The Wall Street Journal reports: [edited]
Duo, which is available for iOS and Android, has a single purpose: one-on-one phone video chats. There are no video filters, no group chats, no texting and no GIFs. Duo’s interface and setup are as bare bones as the app’s purpose. You sign up with just a phone number. On the main screen, there is one option. Tap “video call” to scroll or search your contact list for someone to call. That’s it.
On the most important issue — video quality — Duo performed in line with other chat apps I’ve used. The visuals were sharp over Wi-Fi and blurry over most cellular connections. Google says Duo can switch to an audio-only feed if video quality deteriorates too much, though I never ran into that scenario. Duo’s calls are encrypted end-to-end, as with some other apps.
Duo has one feature called “knock knock” that sets the app apart from its competitors. If someone calls you using Duo, a notification shows you a video preview of the caller before you pick up. Seeing a video stream of your friend waiting for you to pick up is fun, but it wasn’t a compelling enough feature for me to try to convince dozens of people I care about to download another app.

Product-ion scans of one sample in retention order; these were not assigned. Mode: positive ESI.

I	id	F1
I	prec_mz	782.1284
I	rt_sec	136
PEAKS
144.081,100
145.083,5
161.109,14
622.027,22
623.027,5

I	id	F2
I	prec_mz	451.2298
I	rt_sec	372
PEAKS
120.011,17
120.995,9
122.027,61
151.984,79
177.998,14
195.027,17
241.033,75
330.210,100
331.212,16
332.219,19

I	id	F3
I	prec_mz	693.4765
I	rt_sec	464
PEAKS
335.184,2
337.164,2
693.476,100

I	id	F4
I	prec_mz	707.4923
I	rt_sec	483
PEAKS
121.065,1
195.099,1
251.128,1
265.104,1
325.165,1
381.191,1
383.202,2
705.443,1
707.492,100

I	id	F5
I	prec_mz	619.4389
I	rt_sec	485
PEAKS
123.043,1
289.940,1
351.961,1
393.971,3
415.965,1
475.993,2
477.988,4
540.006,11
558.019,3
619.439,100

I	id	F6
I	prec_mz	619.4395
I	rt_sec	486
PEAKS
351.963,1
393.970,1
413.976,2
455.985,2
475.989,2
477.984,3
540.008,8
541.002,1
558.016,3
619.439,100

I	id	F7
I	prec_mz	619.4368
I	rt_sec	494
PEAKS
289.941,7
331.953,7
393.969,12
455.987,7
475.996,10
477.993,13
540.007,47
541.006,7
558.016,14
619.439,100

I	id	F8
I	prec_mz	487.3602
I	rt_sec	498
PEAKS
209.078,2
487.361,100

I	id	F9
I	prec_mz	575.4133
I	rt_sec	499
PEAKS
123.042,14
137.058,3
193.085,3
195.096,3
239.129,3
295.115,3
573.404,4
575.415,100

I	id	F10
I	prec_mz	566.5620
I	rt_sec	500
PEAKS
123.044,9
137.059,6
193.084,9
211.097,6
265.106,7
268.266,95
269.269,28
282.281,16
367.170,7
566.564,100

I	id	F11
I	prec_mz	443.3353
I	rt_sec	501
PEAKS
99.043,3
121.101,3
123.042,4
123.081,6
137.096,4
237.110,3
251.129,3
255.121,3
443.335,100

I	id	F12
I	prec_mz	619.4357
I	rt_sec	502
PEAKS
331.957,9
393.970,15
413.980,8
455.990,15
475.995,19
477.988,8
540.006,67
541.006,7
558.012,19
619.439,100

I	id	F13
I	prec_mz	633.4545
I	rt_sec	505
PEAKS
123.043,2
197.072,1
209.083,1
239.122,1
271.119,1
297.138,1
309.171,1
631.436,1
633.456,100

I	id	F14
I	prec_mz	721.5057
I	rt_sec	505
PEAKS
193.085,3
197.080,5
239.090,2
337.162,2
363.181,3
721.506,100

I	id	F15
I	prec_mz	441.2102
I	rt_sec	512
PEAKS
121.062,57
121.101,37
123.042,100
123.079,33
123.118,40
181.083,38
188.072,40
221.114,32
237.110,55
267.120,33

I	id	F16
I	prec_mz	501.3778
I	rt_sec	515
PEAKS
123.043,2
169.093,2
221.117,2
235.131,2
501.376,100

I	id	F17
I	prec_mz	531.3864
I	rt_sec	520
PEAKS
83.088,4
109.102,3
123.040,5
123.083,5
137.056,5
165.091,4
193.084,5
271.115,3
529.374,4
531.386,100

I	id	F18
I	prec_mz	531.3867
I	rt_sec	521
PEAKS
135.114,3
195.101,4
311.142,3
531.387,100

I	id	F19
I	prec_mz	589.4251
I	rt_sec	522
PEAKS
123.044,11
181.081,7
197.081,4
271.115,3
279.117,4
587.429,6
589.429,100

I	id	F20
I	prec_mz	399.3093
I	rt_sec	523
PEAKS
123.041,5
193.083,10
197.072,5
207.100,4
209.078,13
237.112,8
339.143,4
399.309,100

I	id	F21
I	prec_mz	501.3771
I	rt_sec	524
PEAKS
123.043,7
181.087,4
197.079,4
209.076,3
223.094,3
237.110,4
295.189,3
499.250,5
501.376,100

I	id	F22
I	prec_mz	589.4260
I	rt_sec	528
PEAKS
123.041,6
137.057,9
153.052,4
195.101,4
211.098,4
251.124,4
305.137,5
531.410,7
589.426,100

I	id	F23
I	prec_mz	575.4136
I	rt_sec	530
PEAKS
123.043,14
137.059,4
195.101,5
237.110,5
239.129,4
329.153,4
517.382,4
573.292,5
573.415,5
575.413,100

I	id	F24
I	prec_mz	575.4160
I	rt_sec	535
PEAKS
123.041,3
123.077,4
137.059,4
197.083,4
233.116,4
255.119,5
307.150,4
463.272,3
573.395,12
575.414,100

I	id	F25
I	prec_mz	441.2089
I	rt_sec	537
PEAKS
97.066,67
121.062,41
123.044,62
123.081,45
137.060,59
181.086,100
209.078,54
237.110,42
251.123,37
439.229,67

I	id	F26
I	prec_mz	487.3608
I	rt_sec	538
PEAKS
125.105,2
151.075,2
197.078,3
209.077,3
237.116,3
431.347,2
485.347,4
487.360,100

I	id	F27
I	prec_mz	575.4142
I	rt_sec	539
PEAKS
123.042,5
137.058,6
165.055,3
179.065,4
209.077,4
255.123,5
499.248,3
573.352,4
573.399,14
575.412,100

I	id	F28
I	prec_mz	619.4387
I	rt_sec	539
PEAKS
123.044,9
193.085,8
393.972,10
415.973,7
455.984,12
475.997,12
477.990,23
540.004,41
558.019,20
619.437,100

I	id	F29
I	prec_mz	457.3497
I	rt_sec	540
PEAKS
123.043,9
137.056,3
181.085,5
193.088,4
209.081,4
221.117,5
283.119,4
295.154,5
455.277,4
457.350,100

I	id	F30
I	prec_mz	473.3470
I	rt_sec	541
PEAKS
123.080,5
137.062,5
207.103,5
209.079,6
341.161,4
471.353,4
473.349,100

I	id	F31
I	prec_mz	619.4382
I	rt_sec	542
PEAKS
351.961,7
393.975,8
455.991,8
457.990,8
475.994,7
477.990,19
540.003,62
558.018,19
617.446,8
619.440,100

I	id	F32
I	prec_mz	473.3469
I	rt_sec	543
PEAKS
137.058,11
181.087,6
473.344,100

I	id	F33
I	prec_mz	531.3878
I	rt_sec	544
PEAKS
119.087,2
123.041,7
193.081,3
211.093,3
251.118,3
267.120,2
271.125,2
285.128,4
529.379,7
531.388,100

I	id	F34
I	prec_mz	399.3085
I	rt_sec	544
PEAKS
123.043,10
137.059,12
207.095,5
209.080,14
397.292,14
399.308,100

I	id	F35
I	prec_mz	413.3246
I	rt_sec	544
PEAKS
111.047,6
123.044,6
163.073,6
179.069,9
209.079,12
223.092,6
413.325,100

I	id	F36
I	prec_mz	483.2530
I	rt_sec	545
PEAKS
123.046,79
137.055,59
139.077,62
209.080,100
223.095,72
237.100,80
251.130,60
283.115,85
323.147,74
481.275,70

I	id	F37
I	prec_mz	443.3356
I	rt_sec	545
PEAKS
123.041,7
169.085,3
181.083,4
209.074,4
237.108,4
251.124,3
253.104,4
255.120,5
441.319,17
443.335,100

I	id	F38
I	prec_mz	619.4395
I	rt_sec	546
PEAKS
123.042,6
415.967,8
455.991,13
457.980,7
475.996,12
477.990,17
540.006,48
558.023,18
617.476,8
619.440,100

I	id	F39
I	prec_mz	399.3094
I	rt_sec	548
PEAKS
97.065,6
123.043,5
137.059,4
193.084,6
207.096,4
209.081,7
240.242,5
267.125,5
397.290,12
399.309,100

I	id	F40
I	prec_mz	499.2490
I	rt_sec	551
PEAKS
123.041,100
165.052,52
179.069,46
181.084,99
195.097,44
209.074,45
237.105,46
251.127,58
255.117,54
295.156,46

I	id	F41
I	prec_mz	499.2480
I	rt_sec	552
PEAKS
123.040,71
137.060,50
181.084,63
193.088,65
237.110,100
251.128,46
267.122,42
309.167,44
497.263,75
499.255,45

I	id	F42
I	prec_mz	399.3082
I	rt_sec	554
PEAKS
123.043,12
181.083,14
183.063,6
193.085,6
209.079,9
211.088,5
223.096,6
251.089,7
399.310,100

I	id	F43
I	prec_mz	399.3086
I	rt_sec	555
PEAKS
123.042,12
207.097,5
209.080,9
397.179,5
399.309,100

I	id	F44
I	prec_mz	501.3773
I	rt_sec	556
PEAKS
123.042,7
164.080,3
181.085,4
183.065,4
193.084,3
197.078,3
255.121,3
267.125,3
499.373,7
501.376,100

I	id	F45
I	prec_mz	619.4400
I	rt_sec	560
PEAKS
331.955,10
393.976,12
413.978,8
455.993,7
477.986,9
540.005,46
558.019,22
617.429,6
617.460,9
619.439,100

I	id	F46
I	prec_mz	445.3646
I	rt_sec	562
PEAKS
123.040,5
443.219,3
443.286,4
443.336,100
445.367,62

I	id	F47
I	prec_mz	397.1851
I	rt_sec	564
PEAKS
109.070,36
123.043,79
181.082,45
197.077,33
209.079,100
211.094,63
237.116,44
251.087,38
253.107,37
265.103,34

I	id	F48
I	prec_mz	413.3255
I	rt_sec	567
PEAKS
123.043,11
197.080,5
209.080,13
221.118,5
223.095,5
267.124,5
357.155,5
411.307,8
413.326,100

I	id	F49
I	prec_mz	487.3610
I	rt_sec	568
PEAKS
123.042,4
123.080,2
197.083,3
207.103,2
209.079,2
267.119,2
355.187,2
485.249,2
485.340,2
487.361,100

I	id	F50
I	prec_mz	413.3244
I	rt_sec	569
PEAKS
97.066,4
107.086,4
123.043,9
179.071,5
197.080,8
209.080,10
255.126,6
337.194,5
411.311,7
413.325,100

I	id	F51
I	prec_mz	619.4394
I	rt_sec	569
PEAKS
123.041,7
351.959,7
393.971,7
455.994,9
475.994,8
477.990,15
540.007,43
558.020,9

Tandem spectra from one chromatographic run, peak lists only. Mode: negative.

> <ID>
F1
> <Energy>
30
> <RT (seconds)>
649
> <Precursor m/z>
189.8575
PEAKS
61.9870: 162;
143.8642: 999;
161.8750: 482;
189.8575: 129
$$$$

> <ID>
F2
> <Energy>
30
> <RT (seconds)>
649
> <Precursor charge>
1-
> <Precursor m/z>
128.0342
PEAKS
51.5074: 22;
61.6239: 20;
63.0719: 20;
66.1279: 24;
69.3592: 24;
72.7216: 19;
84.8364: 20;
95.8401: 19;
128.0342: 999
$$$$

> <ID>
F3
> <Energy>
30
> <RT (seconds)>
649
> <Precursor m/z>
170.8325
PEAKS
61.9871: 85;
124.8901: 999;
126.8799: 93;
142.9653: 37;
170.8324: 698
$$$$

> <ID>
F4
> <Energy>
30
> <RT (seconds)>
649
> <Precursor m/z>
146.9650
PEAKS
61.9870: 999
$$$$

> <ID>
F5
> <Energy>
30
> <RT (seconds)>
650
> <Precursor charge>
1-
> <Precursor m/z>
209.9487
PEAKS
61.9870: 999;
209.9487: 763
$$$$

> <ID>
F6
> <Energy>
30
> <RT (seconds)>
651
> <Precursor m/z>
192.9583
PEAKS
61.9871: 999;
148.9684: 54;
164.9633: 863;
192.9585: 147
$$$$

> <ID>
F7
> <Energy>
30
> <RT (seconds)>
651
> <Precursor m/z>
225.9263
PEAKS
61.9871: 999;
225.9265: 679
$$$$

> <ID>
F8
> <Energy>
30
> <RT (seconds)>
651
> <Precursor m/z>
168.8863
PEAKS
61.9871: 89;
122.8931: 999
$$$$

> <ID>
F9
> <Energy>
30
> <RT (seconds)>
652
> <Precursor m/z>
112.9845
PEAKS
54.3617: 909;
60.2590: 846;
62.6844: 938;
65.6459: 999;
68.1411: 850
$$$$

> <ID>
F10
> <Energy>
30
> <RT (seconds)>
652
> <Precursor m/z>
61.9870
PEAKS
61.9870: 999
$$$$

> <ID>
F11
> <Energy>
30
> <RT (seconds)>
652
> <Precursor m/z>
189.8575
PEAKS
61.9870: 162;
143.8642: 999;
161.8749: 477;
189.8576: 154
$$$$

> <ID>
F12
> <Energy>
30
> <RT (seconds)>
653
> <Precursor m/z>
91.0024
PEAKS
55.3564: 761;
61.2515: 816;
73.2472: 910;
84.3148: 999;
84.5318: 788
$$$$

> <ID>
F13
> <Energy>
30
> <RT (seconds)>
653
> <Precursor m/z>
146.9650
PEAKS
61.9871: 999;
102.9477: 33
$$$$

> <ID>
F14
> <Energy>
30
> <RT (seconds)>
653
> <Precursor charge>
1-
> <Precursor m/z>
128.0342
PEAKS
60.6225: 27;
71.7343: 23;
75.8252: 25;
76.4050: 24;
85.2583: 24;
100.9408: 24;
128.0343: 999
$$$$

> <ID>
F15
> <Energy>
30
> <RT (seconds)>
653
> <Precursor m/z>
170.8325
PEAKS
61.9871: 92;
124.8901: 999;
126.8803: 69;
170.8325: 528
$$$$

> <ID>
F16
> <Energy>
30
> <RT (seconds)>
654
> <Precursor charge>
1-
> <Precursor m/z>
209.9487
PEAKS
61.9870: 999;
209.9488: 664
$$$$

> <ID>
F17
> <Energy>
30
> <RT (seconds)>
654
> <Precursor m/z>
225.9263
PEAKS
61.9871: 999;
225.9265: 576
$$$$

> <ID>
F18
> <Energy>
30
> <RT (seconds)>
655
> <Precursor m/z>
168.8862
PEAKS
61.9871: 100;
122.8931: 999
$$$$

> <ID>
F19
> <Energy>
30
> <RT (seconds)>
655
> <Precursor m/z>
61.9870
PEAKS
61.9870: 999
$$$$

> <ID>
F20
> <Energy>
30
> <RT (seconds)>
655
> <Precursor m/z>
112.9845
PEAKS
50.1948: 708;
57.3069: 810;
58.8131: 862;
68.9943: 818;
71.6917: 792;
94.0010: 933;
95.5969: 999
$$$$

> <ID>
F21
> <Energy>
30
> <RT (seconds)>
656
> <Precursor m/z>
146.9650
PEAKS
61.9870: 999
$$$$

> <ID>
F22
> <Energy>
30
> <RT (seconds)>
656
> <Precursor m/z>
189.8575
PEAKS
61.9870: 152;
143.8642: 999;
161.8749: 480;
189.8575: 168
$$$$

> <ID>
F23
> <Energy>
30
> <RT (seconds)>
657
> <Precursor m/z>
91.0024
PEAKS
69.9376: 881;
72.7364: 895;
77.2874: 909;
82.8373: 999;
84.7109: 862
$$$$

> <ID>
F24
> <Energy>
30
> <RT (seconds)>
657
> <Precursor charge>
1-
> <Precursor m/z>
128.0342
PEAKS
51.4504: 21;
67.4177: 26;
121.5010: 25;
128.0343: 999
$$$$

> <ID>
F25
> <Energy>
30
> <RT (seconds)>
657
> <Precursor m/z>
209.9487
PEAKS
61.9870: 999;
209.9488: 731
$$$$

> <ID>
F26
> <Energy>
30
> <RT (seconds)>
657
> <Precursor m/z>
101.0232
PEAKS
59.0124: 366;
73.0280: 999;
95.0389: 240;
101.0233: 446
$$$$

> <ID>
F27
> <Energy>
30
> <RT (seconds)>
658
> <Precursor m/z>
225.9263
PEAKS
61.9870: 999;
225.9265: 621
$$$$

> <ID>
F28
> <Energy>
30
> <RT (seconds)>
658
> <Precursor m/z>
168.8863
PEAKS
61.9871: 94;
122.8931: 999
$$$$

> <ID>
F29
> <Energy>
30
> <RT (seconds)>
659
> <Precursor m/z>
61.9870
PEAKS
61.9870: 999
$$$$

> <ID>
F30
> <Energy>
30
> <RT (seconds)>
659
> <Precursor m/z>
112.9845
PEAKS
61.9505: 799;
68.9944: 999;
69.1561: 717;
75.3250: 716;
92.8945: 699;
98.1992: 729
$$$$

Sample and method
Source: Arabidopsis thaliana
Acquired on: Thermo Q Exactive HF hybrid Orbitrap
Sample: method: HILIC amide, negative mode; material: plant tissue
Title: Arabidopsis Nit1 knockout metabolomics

Duo can only be used on phones. I use a tablet daily, and I have laptops for work and personal use. If I want to video chat with a colleague at work or a friend while lounging on my couch with my tablet, Duo isn’t an option. Even if I wanted to convert to Duo exclusively, I’d need to keep around Hangouts and FaceTime (or both).
If you absolutely desire a stripped-down video-chat app, and think you can convince others to download one more messaging app, Duo is good enough for a look. Just don’t expect it to replace your other messaging apps.